What is the Oude Kerk?
The Oude Kerk is a beautiful 14th-century structure in Amsterdam. It is the City’s oldest building and it now serves as a museum, church and contemporary art institution.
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Oude Kerk History
The Oude Kerk (or Old Church) is Amsterdam’s oldest building. Founded in the early 13th century, and the subject of many Golden Age paintings, it’s now one of the newest contemporary art spaces in the city. Located in the historic Red Light District of Amsterdam, the church sits here on the cobblestoned expanse of the Oudekerksplein. Since 2012, it has been used as a cultural venue for an ‘inter-historical’ programme of concerts and exhibitions celebrating the church’s rich connections with art and music. The 700-year-old building is used as a site for exploring conceptions of time and space with large-scale, context-specific work commissioned especially for display here.
The Oude Kerk first existed as a wooden chapel. This was replaced by a Roman Catholic stone church with a cross-shaped layout that was consecrated in the early 14th century by the Bishop of Utrecht with Saint Nicholas as its patron. The new building served many purposes. It was a forum for debate, a place where fisherman repaired their nets and sails, and a lively meeting point for traders. It’s no surprise, then, that during the Middle Ages the church acquired the nickname ‘Huiskamer van Amsterdam’ (or ‘Amsterdam’s Living Room’).
The Oude Kerk suffered numerous raids and much damage during the Beeldenstorm of 1566, when mobs ransacked the structure and sadly destroyed most of the artworks, including a magnificent altarpiece by Jan van Scorel that was described by a contemporary writer as the ‘finest painting in all of the regions of Flanders’. After the Alteration of 1578 (when Amsterdam’s Catholic government was replaced by a Protestant one), the Oude Kerk was taken over by the Calvinist Dutch Reformed Church and given a more sober appearance. However, even after its conversion to Protestantism, it retained many Catholic features, such as carved memorial stones in the floor, stained-glass windows, and sculpted misericords in the choir: designs (sometimes comic and rude) carved in wood projecting from the underside of folding chairs, which offered support to those required to stand for a long time. The imposing architecture is topped by a medieval wooden vaulted ceiling, one of the largest in Europe, with oak planks dating to the late 14th century.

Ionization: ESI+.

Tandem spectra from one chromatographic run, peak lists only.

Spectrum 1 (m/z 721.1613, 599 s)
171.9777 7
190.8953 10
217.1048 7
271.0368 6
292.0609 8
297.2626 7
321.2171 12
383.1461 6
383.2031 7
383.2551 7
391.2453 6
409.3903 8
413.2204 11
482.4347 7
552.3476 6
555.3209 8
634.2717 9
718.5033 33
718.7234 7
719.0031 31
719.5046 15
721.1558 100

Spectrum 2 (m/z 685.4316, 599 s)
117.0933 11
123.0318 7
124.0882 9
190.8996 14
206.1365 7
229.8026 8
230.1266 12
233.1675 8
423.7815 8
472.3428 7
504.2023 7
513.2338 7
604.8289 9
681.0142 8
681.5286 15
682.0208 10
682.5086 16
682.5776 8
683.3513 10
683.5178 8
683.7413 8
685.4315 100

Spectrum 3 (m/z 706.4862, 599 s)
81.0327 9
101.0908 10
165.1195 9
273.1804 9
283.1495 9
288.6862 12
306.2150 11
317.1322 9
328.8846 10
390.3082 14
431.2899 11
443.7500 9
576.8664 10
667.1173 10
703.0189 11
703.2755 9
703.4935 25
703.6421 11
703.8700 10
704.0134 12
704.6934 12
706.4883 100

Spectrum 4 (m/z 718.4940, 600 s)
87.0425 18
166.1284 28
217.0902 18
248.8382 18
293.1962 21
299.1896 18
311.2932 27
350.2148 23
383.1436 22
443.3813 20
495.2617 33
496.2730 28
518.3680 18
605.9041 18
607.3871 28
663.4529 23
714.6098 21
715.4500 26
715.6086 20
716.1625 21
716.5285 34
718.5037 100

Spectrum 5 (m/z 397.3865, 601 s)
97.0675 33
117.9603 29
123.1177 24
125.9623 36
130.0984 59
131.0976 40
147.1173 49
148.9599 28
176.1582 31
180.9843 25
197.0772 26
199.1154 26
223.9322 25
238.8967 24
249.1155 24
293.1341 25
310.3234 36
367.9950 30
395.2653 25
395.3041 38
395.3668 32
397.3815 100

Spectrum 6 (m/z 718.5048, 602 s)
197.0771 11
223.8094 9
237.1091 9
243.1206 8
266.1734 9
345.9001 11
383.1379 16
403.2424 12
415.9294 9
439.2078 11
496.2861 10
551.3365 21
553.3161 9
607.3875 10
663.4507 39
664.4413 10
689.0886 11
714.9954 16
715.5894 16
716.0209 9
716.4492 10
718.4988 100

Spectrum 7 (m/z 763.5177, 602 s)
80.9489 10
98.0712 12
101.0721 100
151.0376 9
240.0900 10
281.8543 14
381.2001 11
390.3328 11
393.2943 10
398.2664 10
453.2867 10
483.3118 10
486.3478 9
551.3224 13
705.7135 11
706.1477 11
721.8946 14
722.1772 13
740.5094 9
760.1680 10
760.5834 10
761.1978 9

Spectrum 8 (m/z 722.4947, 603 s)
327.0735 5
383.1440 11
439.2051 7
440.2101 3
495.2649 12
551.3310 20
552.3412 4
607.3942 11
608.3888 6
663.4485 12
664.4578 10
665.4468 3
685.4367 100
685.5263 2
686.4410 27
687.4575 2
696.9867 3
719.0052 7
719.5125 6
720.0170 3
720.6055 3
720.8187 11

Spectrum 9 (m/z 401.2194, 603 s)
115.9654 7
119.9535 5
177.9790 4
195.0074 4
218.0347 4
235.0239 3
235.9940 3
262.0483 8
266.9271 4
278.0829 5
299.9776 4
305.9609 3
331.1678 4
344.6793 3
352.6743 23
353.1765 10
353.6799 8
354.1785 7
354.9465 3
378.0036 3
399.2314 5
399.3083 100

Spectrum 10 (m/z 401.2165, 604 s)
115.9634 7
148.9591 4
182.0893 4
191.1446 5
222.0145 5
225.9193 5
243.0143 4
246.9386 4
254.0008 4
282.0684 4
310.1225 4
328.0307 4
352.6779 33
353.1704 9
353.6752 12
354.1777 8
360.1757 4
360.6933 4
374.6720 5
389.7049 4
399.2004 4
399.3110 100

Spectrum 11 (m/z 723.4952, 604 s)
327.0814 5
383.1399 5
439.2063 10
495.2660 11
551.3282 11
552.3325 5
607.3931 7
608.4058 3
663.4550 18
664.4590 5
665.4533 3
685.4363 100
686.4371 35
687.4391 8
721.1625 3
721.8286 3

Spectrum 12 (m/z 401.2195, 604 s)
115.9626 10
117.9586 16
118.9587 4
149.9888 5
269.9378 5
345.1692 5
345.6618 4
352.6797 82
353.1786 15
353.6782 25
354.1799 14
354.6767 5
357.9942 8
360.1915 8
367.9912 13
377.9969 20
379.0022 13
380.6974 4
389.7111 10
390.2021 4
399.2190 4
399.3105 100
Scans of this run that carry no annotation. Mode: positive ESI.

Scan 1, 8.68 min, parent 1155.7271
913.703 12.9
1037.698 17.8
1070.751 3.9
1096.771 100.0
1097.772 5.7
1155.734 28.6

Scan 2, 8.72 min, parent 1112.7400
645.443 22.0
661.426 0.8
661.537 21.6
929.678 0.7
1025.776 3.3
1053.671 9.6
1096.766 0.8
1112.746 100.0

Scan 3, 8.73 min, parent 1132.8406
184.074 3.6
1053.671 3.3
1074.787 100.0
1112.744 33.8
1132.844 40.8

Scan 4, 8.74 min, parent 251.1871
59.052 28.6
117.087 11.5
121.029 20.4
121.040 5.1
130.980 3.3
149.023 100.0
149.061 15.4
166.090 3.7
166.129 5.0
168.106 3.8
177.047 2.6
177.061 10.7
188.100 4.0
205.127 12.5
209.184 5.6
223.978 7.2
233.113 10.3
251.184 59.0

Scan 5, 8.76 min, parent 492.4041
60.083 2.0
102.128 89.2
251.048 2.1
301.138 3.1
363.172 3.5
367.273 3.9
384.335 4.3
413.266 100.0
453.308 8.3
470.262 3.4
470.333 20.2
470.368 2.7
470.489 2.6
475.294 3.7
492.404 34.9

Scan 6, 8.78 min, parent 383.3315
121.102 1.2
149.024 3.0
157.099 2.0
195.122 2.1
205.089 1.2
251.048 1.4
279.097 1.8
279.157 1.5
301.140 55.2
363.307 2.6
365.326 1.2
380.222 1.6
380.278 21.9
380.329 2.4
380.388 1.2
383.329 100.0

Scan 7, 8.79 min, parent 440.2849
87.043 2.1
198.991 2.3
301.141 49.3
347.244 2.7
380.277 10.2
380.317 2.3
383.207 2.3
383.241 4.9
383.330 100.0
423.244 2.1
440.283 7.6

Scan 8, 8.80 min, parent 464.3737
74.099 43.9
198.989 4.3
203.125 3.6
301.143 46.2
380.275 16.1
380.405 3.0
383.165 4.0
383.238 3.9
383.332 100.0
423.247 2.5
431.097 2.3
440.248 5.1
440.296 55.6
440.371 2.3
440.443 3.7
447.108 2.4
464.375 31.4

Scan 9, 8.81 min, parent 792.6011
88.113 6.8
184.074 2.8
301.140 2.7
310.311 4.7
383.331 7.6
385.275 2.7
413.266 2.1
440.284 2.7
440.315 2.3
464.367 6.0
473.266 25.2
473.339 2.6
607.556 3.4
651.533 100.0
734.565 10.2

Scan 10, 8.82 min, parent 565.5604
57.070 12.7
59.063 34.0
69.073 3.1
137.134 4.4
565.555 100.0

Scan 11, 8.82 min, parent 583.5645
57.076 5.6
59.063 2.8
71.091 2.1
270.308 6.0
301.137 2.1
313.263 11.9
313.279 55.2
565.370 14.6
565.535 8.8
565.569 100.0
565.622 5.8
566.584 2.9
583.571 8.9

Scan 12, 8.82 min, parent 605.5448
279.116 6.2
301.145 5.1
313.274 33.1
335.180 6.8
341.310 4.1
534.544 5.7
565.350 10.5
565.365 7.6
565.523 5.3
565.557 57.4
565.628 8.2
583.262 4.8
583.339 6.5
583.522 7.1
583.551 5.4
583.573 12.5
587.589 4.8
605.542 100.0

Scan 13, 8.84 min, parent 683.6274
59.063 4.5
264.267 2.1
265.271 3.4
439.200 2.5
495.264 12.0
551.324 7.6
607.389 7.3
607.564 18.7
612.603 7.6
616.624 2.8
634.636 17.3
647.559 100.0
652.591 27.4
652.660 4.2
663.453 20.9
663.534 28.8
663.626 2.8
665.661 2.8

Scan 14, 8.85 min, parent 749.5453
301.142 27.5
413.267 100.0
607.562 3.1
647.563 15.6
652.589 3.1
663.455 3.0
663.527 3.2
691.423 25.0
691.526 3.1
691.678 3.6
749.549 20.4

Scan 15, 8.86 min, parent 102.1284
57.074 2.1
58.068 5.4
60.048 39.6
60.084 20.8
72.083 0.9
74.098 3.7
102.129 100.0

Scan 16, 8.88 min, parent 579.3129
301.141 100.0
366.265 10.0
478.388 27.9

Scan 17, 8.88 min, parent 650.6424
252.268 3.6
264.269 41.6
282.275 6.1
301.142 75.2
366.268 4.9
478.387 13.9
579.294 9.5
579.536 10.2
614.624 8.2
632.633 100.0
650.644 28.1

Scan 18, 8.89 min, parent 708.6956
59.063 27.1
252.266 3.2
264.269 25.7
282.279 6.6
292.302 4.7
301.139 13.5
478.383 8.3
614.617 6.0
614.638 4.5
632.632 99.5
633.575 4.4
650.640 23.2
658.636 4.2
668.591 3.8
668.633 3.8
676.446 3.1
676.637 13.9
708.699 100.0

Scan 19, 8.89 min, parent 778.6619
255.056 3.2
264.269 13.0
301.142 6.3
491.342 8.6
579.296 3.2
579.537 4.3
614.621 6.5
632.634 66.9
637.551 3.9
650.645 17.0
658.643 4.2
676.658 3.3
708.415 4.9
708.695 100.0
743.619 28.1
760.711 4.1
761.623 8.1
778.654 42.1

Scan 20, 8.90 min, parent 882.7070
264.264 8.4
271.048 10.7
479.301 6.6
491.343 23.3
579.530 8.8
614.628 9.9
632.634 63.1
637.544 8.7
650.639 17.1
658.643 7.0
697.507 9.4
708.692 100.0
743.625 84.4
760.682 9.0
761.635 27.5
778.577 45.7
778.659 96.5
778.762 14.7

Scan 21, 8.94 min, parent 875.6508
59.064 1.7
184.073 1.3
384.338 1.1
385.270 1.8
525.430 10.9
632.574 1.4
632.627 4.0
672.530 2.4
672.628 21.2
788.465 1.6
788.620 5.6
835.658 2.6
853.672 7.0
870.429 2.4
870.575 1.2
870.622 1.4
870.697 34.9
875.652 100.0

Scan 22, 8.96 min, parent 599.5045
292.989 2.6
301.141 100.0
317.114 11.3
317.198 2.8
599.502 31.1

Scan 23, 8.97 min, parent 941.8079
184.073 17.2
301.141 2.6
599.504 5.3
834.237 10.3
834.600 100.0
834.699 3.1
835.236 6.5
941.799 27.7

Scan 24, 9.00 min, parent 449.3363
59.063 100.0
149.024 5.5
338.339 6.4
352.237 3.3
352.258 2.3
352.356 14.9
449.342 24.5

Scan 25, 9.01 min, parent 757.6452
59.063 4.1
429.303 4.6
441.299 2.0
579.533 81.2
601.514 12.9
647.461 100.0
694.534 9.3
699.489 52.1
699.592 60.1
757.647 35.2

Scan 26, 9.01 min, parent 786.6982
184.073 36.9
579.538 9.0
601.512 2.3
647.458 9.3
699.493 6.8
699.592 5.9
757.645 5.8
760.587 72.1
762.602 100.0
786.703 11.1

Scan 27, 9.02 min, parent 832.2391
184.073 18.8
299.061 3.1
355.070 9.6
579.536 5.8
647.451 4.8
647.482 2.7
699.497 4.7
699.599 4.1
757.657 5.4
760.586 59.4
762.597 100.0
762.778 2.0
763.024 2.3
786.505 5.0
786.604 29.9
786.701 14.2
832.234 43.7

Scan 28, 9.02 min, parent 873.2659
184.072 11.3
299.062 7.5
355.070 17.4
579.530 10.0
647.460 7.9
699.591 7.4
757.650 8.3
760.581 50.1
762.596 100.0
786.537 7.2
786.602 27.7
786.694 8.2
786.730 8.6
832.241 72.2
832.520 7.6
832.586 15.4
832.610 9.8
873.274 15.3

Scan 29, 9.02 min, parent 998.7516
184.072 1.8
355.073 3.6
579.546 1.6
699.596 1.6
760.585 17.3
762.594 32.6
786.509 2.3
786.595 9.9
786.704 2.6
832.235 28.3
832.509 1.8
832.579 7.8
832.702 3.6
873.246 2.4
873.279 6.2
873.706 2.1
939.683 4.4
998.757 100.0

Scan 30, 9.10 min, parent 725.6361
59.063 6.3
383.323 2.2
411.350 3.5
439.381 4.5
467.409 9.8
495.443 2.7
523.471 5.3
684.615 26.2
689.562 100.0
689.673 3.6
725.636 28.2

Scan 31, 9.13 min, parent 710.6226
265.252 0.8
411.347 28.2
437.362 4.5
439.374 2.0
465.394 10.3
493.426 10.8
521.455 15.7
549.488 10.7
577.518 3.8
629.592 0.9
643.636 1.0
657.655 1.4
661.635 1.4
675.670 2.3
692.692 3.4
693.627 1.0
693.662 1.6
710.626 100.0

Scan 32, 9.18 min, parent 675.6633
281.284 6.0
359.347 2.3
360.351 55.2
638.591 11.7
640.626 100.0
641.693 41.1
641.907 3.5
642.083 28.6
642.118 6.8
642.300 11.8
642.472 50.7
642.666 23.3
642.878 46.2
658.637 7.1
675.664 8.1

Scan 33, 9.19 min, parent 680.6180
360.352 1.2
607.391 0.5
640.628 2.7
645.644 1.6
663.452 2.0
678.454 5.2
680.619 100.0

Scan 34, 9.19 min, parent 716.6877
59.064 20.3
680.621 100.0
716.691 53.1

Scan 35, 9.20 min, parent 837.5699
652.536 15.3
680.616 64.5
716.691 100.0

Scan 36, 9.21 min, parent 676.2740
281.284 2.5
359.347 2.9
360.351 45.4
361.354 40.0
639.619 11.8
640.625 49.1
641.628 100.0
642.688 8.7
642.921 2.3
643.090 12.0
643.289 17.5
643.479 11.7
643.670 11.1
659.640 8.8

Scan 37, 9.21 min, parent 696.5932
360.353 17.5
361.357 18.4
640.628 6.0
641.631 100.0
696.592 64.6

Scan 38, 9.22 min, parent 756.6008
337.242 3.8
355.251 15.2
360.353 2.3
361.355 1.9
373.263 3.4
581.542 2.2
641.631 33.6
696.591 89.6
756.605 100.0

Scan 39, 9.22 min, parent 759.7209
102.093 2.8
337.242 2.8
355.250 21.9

The floor of the church consists entirely of gravestones; citizens continued to be buried here until 1865. In total, more than 10,000 Amsterdammers are buried under 2,500 memorial stones in the Oude Kerk, including the composer and organist Jan Pieterszoon Sweelinck, the naval hero Jacob van Heemskerck, the painter and printmaker Jan van der Heyden, and many other notable regents, merchants and artists of the city. One of the most-visited graves is that of Rembrandt’s wife, Saskia van Uylenburgh, who was buried here in the mid-17th century. Rembrandt was a frequent visitor to the church, where four of his children were christened, although he himself was buried in the Westerkerk.
The Oude Kerk is still owned and administered by the Dutch Protestant Church, but welcomes all faiths. Filled with art, music, religion and even food, the Oude Kerk is a place of contrasts with a long and fascinating history.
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